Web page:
Sluggish economy hits biotech

Not one single venture-backed US company completed an linkurl:initial public offering;http://www.the-scientist.com/article/display/18293/ (IPO) in the second quarter of 2008, according to a linkurl:report;http://www.nvca.org/pdf/Q2_08_Exits_Release.pdf released yesterday (July 1) by the National Venture Capital Association, and the news means that small, privately-funded biotech companies may find it difficult to stay afloat in these uncertain economic times. "Companies will either disappear or

Bob Grant
Bob Grant

Bob Grant is Editor in Chief of The Scientist, where he started in 2007 as a Staff Writer.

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Jul 1, 2008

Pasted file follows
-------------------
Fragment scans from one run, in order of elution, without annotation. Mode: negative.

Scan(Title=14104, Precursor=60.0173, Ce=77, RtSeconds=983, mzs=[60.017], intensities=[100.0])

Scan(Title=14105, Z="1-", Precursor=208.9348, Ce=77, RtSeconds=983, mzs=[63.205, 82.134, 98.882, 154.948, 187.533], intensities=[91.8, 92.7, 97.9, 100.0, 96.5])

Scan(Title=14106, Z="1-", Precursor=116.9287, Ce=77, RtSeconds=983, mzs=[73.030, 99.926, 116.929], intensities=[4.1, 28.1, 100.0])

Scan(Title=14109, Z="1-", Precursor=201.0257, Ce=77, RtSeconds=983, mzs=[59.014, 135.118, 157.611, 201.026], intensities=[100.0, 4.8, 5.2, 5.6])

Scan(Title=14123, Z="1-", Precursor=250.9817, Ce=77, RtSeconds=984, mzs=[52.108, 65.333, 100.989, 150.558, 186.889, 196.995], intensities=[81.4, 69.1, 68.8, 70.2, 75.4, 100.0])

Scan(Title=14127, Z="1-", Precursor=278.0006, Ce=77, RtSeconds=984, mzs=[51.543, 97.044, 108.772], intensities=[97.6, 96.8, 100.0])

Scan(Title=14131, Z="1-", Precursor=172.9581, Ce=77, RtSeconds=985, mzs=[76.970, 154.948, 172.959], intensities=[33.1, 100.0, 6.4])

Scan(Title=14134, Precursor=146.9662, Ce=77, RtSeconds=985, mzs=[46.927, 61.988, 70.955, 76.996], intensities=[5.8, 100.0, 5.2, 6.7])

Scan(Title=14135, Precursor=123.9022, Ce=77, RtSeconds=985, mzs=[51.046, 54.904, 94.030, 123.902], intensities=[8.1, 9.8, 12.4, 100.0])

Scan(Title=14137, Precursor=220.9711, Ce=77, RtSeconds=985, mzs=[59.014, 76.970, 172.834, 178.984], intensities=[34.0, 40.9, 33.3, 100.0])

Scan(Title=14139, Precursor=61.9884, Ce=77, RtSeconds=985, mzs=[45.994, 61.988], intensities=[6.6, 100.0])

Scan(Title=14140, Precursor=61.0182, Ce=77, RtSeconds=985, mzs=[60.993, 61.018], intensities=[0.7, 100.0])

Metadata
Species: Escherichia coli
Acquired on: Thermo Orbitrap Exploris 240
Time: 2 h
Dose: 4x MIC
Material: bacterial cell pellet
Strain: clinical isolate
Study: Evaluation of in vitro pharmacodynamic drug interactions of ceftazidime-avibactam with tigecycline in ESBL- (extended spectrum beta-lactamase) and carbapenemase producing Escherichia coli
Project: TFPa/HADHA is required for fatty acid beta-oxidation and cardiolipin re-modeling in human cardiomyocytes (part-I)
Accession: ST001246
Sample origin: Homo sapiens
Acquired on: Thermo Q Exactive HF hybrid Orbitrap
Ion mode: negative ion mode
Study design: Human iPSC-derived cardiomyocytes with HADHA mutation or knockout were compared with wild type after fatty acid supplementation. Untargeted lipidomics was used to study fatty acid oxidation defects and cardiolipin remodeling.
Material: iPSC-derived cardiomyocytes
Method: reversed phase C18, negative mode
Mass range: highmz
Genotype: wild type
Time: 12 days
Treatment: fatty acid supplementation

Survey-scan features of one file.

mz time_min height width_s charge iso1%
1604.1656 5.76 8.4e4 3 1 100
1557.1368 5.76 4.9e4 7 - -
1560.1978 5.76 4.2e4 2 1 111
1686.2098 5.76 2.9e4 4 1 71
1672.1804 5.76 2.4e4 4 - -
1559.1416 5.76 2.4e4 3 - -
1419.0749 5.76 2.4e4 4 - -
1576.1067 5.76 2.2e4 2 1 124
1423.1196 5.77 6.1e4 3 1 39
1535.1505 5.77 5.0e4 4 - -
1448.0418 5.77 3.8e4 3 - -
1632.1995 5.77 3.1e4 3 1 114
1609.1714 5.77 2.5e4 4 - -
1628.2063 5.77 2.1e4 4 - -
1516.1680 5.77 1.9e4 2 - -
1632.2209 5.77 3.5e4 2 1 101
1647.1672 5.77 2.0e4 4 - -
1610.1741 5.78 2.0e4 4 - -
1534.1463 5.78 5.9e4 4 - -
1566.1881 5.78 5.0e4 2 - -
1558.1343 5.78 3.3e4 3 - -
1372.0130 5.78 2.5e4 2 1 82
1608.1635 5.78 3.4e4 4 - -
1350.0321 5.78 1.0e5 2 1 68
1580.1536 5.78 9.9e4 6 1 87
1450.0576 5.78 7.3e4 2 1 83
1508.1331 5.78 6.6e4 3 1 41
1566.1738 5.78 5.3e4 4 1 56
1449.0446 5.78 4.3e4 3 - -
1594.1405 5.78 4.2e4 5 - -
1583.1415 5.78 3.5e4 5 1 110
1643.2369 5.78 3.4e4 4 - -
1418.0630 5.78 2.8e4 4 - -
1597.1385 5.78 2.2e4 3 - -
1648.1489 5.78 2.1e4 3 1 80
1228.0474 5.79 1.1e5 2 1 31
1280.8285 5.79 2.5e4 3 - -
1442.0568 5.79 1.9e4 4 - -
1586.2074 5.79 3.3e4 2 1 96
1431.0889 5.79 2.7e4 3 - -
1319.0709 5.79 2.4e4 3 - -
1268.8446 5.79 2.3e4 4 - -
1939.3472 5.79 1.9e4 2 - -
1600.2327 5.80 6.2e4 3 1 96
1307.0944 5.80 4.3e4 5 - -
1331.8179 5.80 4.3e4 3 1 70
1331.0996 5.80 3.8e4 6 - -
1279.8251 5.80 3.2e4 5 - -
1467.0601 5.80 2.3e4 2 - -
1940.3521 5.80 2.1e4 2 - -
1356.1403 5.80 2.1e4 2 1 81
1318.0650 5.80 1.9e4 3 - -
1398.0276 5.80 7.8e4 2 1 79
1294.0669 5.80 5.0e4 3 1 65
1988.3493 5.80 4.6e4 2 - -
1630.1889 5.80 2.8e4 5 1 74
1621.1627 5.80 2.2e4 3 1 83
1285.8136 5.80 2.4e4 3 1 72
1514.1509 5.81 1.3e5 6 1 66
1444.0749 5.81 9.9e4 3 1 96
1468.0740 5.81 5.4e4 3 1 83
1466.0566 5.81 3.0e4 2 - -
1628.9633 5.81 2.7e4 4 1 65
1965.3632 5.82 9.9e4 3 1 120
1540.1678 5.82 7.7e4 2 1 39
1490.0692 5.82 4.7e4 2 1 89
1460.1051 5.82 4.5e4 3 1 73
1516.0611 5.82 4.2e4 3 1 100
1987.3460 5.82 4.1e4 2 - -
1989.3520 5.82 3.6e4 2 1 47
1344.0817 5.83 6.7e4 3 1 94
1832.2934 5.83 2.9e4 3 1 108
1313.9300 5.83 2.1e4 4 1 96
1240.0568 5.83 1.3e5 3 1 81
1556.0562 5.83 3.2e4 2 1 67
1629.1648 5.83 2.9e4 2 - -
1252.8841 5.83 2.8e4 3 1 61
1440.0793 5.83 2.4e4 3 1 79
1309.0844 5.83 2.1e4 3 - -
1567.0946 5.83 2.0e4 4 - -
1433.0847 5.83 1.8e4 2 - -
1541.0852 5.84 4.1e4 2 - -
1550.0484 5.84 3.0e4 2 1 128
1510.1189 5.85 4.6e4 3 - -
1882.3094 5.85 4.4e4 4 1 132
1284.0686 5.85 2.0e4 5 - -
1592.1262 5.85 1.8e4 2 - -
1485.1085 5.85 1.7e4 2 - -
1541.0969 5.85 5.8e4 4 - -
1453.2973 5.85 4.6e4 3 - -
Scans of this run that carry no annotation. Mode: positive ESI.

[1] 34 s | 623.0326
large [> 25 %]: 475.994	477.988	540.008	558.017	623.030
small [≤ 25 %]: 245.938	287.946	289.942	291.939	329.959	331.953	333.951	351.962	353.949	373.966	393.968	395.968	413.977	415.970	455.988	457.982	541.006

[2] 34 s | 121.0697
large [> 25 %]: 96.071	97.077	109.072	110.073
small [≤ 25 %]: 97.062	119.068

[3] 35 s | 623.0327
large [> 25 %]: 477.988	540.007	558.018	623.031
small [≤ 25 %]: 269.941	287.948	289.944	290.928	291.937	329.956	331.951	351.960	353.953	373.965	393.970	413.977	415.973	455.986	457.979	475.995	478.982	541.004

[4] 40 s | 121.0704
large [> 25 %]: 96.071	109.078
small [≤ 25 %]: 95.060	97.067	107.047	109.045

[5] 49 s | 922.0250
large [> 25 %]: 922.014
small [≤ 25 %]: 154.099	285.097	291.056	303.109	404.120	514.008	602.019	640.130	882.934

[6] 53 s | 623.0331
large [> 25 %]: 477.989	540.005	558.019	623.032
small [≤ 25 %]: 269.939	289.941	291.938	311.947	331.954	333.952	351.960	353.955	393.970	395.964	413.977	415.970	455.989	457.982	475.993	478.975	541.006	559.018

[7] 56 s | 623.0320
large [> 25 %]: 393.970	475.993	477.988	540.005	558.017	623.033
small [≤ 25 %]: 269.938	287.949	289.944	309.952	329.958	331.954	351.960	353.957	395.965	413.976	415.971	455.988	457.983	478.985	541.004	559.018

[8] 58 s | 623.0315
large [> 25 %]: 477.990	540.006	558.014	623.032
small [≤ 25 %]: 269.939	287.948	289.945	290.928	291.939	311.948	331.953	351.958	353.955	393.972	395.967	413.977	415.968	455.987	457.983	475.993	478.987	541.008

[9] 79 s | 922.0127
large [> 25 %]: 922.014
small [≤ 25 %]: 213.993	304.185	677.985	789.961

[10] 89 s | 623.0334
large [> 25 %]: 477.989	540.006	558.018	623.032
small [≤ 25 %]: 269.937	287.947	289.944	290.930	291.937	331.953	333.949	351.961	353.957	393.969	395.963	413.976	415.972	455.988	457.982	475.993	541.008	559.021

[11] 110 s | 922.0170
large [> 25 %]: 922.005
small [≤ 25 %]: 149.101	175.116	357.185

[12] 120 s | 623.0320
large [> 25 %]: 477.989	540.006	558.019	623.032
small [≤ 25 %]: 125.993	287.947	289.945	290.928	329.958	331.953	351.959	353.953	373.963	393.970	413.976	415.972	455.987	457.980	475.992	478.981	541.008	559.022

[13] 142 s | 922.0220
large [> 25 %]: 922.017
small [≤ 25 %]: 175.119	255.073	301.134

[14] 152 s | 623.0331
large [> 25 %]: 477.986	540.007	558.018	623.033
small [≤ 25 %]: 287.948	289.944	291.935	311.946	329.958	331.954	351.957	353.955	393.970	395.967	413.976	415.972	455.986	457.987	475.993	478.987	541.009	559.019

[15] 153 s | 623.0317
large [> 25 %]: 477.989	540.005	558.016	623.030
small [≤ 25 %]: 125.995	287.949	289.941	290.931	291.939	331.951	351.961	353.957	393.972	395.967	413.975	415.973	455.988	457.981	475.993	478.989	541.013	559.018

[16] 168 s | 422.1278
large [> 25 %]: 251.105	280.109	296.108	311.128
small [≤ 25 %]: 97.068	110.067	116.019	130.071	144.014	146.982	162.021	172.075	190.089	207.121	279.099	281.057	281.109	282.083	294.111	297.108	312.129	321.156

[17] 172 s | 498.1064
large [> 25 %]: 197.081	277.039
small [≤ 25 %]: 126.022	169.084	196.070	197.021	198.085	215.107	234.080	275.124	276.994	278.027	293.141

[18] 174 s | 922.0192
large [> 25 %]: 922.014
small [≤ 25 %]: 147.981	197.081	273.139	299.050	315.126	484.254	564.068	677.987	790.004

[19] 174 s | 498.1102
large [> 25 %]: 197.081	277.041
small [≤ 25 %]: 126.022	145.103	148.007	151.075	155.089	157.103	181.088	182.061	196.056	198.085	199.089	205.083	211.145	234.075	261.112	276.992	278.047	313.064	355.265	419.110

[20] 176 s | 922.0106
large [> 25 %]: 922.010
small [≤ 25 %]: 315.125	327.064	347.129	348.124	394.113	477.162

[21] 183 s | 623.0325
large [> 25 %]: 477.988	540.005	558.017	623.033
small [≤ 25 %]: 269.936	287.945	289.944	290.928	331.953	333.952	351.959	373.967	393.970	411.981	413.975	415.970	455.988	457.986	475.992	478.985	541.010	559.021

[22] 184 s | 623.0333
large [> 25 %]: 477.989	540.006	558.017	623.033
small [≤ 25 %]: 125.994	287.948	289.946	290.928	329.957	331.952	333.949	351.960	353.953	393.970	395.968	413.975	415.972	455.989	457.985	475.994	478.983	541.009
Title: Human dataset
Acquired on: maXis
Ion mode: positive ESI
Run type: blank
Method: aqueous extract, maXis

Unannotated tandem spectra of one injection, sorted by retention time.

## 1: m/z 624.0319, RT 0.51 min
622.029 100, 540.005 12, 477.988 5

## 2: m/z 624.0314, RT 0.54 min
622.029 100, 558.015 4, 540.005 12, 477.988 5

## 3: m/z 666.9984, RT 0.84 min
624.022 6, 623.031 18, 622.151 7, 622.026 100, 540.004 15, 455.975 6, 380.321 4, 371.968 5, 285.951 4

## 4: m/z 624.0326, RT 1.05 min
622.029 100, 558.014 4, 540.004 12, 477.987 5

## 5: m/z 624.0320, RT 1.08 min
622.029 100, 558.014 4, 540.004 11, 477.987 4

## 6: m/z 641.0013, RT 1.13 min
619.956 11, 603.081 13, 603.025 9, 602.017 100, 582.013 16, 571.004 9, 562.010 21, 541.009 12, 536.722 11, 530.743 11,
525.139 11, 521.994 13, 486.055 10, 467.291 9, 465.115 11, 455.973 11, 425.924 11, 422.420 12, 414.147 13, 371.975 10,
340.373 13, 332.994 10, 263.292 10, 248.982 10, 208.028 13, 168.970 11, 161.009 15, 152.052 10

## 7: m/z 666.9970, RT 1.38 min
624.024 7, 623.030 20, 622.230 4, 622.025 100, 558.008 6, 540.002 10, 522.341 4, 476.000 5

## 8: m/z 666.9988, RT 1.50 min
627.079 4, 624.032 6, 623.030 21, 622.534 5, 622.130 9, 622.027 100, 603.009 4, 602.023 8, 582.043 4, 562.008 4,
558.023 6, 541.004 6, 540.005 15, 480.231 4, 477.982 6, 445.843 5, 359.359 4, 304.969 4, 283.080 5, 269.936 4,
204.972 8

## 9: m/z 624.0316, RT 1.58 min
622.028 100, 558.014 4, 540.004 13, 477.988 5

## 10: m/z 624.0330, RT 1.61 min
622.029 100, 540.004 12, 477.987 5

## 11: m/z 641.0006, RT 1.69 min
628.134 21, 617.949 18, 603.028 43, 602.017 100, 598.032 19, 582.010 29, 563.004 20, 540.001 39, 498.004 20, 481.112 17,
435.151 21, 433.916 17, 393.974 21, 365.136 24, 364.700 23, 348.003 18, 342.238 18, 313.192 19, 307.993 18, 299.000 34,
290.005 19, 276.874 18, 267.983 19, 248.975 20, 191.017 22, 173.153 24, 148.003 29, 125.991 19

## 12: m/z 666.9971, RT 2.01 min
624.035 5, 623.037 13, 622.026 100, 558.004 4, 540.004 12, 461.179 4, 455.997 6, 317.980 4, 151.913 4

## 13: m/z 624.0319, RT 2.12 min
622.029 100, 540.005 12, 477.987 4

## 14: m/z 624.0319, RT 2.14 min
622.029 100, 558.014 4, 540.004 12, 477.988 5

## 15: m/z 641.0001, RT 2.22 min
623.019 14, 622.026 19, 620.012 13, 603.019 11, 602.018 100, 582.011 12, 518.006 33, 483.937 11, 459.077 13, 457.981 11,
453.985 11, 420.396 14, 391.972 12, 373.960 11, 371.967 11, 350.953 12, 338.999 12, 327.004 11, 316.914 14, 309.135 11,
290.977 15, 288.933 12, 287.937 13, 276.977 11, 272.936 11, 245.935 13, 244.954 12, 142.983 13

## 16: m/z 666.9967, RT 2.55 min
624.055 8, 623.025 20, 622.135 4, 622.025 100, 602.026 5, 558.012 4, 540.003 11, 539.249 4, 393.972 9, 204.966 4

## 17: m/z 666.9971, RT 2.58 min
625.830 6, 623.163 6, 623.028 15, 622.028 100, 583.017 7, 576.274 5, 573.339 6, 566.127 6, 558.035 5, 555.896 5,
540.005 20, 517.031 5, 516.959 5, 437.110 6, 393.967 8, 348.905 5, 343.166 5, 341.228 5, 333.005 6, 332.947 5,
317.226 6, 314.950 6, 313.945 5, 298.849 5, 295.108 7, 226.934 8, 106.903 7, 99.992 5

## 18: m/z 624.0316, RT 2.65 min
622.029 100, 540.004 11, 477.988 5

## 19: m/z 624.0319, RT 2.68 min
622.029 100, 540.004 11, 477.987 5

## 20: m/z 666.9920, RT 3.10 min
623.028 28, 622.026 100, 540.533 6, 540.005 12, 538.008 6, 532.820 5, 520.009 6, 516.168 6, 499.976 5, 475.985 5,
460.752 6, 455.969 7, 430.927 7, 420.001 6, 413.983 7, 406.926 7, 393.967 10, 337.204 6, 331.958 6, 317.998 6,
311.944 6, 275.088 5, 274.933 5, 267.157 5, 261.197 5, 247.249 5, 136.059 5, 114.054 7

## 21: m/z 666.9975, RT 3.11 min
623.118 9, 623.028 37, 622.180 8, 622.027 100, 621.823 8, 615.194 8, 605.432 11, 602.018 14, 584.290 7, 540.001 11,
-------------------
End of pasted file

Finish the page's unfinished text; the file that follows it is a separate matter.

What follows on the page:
Not one single venture-backed US company completed an linkurl:initial public offering;http://www.the-scientist.com/article/display/18293/ (IPO) in the second quarter of 2008, according to a linkurl:report;http://www.nvca.org/pdf/Q2_08_Exits_Release.pdf released yesterday (July 1) by the National Venture Capital Association, and the news means that small, privately-funded biotech companies may find it difficult to stay afloat in these uncertain economic times. "Companies will either disappear or tread water for a little bit," said Peter Winter, editorial director at Burrill and Company, which linkurl:tracks;http://www.businesswire.com/portal/site/google/?ndmViewId=news_view&newsId=20080701005939&newsLang=en biotech industry trends. Approximately eight biotechs have filed for IPOs this year, with only one successfully going public, according to Winter. Last year, an estimated 35 biotech companies went public, raising a combined $5.5 billion in IPO financing, said John Craighead, director of investor relations and business development at the Biotechnology Industry Organization. "The markets are simply not allowing [biotech] companies to go public," said linkurl:Terry Winters,;http://www.the-scientist.com/article/display/53132/ a partner at Phoenix-based venture capital firm Valley...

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